Life in Egypt: ATMs empty, stores closed, prisoners in Street, stockpiling of water and food
Now, like many other residents of the Egyptian capital, they're stocking up on bottled water and essential foodstuffs as chaos engulfs this sprawling city of some 18 million.
"We just don't know what is going to happen," said Leila, who along with her husband was pushing a shopping cart loaded with frozen chicken breasts, fava beans, milk and other items at a grocery store in central Cairo. "People are terrified to death."
Everyday life in Cairo has been turned upside down by the largest anti-government protests in decades in Egypt, which began last Tuesday and have surged since.
Schools are closed and businesses boarded up; the usual bumper-to-bumper traffic is now little more than a trickle; and the capital's famed nightlife has been snuffed out by a 4 p.m. to 8 a.m. curfew. For Monday, the military extended the hours, saying curfew would start at 3 p.m.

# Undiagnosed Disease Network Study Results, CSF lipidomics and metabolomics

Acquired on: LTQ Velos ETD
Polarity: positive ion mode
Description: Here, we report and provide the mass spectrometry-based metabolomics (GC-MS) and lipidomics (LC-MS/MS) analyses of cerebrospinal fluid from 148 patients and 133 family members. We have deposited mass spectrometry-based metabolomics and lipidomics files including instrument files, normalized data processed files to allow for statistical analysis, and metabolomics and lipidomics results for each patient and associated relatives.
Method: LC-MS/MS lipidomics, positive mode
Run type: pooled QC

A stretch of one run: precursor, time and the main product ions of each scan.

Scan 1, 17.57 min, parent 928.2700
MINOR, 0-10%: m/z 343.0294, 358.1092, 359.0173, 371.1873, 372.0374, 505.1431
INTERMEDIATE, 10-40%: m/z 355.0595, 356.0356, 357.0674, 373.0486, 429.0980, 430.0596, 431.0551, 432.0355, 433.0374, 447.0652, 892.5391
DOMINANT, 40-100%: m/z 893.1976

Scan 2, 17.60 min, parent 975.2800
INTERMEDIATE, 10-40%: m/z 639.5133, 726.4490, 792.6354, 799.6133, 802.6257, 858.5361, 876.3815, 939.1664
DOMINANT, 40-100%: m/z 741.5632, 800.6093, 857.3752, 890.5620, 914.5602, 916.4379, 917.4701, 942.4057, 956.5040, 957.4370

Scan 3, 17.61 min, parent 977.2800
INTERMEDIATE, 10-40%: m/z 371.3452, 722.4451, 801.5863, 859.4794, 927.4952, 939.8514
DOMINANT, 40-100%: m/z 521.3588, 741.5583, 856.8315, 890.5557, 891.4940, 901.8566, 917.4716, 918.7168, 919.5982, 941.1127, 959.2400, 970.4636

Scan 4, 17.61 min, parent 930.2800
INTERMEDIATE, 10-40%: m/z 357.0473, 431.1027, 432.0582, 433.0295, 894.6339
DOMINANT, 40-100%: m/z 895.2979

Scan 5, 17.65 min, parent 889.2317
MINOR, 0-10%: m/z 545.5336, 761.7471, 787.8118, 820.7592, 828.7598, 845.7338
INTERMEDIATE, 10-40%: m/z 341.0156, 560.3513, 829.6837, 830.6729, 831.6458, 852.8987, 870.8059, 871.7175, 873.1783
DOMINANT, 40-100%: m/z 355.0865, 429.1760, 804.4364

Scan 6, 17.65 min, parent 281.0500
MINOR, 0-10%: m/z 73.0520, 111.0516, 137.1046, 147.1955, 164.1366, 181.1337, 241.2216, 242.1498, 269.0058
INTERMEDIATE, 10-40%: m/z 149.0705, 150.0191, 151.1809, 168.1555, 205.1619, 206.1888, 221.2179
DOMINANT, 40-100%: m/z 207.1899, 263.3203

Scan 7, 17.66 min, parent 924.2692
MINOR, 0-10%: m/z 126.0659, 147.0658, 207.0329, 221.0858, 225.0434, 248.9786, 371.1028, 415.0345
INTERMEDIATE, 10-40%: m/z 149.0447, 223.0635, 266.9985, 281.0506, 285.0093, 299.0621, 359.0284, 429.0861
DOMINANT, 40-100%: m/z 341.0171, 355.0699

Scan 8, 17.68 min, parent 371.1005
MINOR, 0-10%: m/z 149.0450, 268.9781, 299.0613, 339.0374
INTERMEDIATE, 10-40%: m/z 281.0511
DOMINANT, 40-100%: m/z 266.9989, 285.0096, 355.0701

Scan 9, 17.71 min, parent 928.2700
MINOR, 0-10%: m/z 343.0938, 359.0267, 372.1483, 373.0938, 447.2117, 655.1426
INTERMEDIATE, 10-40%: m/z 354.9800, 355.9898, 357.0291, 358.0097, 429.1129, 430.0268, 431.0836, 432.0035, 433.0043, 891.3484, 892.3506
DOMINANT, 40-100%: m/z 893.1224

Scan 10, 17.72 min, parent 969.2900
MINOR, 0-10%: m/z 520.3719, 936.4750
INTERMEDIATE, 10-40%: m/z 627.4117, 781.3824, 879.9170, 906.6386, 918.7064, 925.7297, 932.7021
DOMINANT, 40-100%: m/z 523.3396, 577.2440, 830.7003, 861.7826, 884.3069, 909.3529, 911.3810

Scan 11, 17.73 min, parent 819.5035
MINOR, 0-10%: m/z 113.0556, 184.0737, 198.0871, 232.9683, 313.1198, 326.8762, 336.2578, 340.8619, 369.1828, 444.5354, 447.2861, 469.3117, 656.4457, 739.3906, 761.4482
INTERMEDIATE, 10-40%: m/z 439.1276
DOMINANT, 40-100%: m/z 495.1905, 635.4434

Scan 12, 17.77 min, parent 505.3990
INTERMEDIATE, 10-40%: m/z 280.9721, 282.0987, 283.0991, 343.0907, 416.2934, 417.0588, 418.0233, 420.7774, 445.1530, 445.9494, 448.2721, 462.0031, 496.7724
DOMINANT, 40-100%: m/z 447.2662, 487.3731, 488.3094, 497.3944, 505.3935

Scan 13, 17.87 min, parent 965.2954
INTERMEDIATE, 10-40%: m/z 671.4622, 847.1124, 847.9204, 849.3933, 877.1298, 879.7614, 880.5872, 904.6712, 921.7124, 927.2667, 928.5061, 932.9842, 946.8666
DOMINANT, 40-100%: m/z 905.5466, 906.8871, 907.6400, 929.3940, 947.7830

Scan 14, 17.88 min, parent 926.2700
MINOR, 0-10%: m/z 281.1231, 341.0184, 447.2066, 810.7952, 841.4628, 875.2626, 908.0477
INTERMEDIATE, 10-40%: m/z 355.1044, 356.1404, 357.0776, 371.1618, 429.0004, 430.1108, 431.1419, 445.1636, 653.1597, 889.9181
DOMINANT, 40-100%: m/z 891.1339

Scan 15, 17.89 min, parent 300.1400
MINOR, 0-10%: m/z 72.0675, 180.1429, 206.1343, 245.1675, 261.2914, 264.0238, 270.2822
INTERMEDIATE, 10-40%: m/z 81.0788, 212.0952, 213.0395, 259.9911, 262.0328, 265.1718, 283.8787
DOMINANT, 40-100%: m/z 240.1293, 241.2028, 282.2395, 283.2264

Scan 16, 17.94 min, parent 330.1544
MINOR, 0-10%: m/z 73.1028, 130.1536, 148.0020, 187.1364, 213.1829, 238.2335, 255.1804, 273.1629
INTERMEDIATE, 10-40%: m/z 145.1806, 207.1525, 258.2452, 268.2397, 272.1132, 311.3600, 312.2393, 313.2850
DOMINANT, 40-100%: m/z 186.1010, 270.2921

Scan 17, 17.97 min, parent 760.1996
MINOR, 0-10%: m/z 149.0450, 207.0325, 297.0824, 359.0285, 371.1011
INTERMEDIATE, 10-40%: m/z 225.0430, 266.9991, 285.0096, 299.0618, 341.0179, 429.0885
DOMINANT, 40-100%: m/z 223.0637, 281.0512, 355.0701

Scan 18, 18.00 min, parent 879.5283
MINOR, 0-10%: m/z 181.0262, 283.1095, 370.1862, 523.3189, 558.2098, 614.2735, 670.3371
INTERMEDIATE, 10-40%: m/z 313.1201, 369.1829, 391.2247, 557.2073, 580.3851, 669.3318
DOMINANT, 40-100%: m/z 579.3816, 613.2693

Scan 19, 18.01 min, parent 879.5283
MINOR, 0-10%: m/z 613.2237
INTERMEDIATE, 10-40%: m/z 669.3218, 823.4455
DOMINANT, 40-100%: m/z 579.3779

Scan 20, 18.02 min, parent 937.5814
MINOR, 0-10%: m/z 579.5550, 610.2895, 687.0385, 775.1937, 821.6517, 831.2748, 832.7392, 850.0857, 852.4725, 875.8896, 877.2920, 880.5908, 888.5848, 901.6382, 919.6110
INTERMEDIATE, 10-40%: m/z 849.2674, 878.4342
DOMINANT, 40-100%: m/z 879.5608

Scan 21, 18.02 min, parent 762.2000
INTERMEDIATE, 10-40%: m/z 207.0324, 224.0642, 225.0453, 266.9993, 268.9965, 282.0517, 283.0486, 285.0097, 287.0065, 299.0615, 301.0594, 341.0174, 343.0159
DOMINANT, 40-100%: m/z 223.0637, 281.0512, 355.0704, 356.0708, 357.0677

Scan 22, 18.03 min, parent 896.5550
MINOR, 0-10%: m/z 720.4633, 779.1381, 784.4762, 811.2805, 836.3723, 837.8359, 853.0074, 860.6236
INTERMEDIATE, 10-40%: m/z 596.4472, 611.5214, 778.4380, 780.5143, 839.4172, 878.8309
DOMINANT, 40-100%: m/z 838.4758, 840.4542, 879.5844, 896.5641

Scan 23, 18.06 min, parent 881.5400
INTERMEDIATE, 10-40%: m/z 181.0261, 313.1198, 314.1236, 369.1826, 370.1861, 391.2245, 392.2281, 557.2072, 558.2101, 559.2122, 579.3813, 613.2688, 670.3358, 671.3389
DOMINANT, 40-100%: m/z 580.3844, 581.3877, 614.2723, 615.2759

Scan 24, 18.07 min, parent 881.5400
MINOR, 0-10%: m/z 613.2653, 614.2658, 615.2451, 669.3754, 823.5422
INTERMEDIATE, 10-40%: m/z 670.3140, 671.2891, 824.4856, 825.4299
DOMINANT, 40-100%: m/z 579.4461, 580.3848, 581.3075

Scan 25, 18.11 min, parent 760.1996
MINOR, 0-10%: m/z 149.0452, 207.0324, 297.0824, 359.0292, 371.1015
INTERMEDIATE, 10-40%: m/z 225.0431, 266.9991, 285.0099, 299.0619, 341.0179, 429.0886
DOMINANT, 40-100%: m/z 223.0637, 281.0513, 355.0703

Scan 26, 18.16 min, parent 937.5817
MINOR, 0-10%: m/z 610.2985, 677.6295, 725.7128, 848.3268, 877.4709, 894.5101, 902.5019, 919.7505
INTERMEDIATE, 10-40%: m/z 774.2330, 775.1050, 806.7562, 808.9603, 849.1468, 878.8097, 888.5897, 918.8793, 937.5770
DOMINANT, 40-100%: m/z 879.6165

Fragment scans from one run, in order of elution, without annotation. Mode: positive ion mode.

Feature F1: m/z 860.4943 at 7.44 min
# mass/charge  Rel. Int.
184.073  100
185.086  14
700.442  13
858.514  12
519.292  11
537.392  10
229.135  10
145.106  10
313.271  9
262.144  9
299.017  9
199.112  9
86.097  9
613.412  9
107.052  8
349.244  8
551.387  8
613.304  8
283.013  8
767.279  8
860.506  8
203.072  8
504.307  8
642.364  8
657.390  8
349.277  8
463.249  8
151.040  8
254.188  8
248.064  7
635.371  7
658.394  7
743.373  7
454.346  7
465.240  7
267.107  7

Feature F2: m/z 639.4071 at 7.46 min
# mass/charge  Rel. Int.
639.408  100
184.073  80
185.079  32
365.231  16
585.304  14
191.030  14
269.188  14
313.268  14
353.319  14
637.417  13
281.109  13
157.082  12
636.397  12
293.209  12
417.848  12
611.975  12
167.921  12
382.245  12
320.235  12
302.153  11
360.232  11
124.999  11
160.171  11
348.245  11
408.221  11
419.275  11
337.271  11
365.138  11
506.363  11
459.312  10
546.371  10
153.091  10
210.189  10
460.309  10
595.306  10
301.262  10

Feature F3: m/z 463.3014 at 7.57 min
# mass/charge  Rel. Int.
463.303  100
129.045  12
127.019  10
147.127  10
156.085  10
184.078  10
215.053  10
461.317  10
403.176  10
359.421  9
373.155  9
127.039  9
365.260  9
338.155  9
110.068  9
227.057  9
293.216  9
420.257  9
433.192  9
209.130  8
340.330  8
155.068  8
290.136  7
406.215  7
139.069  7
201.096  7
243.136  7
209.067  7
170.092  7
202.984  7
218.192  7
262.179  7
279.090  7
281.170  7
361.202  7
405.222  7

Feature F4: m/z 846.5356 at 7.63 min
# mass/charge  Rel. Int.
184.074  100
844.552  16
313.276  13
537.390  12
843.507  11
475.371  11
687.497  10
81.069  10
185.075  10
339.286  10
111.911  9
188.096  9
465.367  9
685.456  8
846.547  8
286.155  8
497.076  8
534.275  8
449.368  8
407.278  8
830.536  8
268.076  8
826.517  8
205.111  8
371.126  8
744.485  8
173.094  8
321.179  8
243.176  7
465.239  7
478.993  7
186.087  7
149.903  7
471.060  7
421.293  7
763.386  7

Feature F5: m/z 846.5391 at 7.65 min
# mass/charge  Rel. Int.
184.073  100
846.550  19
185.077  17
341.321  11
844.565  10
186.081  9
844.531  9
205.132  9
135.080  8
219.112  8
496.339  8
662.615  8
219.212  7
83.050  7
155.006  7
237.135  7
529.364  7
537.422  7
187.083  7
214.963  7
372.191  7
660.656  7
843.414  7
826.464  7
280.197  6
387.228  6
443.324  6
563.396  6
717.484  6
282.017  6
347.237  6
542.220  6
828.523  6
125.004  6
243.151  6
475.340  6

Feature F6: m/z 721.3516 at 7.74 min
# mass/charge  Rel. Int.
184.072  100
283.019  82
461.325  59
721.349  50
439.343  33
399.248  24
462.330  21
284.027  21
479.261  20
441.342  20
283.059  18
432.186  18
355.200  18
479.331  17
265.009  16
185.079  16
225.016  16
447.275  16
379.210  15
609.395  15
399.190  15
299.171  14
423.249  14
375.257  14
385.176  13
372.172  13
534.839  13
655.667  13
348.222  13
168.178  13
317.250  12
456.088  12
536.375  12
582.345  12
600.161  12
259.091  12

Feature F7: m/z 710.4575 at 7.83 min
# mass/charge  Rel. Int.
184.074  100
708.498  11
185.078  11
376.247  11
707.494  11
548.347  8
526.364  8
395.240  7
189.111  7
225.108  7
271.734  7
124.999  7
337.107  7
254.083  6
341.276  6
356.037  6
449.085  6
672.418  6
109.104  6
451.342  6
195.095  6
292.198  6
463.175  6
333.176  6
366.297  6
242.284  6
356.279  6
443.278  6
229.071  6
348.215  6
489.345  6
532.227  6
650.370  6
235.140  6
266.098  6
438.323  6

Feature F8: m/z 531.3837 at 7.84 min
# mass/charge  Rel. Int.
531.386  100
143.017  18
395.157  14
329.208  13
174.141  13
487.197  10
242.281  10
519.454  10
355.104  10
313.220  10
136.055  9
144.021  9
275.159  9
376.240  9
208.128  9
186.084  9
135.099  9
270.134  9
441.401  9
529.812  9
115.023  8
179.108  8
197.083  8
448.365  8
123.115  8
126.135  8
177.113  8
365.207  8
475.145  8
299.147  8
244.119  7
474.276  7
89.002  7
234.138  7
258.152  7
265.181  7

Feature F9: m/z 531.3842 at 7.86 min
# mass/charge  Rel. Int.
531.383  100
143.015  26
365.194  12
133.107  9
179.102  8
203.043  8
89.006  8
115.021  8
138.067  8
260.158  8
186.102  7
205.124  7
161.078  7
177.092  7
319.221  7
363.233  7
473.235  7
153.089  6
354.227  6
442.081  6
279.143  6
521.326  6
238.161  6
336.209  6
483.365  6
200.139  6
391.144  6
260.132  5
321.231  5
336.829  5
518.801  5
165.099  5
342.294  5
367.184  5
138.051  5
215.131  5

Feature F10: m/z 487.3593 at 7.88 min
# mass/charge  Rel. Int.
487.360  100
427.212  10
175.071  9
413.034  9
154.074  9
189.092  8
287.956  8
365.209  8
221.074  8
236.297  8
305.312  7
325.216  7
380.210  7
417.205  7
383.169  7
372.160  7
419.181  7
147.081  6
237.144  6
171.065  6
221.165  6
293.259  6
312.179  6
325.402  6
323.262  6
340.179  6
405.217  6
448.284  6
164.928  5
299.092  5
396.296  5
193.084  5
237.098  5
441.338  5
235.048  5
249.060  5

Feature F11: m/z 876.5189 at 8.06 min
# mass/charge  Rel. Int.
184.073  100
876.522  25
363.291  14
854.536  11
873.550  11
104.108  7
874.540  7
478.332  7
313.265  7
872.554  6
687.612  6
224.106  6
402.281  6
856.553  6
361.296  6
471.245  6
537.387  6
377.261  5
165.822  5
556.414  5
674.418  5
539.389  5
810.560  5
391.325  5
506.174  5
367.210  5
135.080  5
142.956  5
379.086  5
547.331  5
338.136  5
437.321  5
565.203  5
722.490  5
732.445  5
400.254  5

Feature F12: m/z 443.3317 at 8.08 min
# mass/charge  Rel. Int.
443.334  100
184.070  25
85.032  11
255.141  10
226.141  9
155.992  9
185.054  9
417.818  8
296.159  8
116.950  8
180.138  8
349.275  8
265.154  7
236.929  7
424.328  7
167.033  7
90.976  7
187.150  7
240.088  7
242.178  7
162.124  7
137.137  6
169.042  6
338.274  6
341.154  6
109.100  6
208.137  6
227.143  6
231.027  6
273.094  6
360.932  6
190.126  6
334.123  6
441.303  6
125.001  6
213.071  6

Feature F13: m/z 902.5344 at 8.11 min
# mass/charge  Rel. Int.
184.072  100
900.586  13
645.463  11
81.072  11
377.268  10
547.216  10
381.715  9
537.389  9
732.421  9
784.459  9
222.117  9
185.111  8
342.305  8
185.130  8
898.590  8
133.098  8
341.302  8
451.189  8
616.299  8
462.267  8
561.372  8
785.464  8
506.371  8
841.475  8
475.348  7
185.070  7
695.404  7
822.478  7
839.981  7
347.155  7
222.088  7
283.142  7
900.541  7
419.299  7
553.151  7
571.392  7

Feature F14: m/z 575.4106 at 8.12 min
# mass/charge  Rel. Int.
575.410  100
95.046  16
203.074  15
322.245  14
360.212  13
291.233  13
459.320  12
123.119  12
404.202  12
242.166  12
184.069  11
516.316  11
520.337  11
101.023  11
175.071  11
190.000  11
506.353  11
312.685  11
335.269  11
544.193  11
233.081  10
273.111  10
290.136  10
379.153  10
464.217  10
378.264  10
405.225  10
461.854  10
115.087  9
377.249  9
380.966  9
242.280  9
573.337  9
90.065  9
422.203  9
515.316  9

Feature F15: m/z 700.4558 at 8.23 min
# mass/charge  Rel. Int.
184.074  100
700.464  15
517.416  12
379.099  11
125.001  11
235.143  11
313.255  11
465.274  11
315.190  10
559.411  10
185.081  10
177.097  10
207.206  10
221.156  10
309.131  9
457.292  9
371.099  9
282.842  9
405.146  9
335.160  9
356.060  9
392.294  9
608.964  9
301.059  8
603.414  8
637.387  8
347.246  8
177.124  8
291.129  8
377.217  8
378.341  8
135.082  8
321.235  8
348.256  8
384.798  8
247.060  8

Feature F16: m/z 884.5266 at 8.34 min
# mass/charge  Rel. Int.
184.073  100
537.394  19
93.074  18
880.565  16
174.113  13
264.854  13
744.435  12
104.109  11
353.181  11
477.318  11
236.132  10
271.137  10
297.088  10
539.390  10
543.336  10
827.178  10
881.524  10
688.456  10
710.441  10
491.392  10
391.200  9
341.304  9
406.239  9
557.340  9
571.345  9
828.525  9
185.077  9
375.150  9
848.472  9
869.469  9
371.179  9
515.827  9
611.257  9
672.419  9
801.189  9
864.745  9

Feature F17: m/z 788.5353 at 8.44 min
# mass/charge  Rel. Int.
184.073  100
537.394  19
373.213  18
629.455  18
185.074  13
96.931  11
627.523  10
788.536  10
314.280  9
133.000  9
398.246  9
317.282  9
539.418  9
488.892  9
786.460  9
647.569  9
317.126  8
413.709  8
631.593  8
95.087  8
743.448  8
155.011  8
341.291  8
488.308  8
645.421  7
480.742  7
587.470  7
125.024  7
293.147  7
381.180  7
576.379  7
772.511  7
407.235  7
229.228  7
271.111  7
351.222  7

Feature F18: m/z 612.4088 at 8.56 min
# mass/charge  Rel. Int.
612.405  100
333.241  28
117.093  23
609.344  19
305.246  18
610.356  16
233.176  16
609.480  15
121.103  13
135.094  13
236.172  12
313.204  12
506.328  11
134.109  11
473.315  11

Even the Internet and text message services have been blocked for days.
The overriding concern for almost everyone in Cairo remains the fear of lawlessness.
"There's no cash in the ATMs, there's something like 5,000 prisoners roaming the streets and there's no security," said May Sadek, a public relations agent who lives in the middle class Dokki neighborhood. There have been jail breaks from at least four prisons around Cairo in recent days.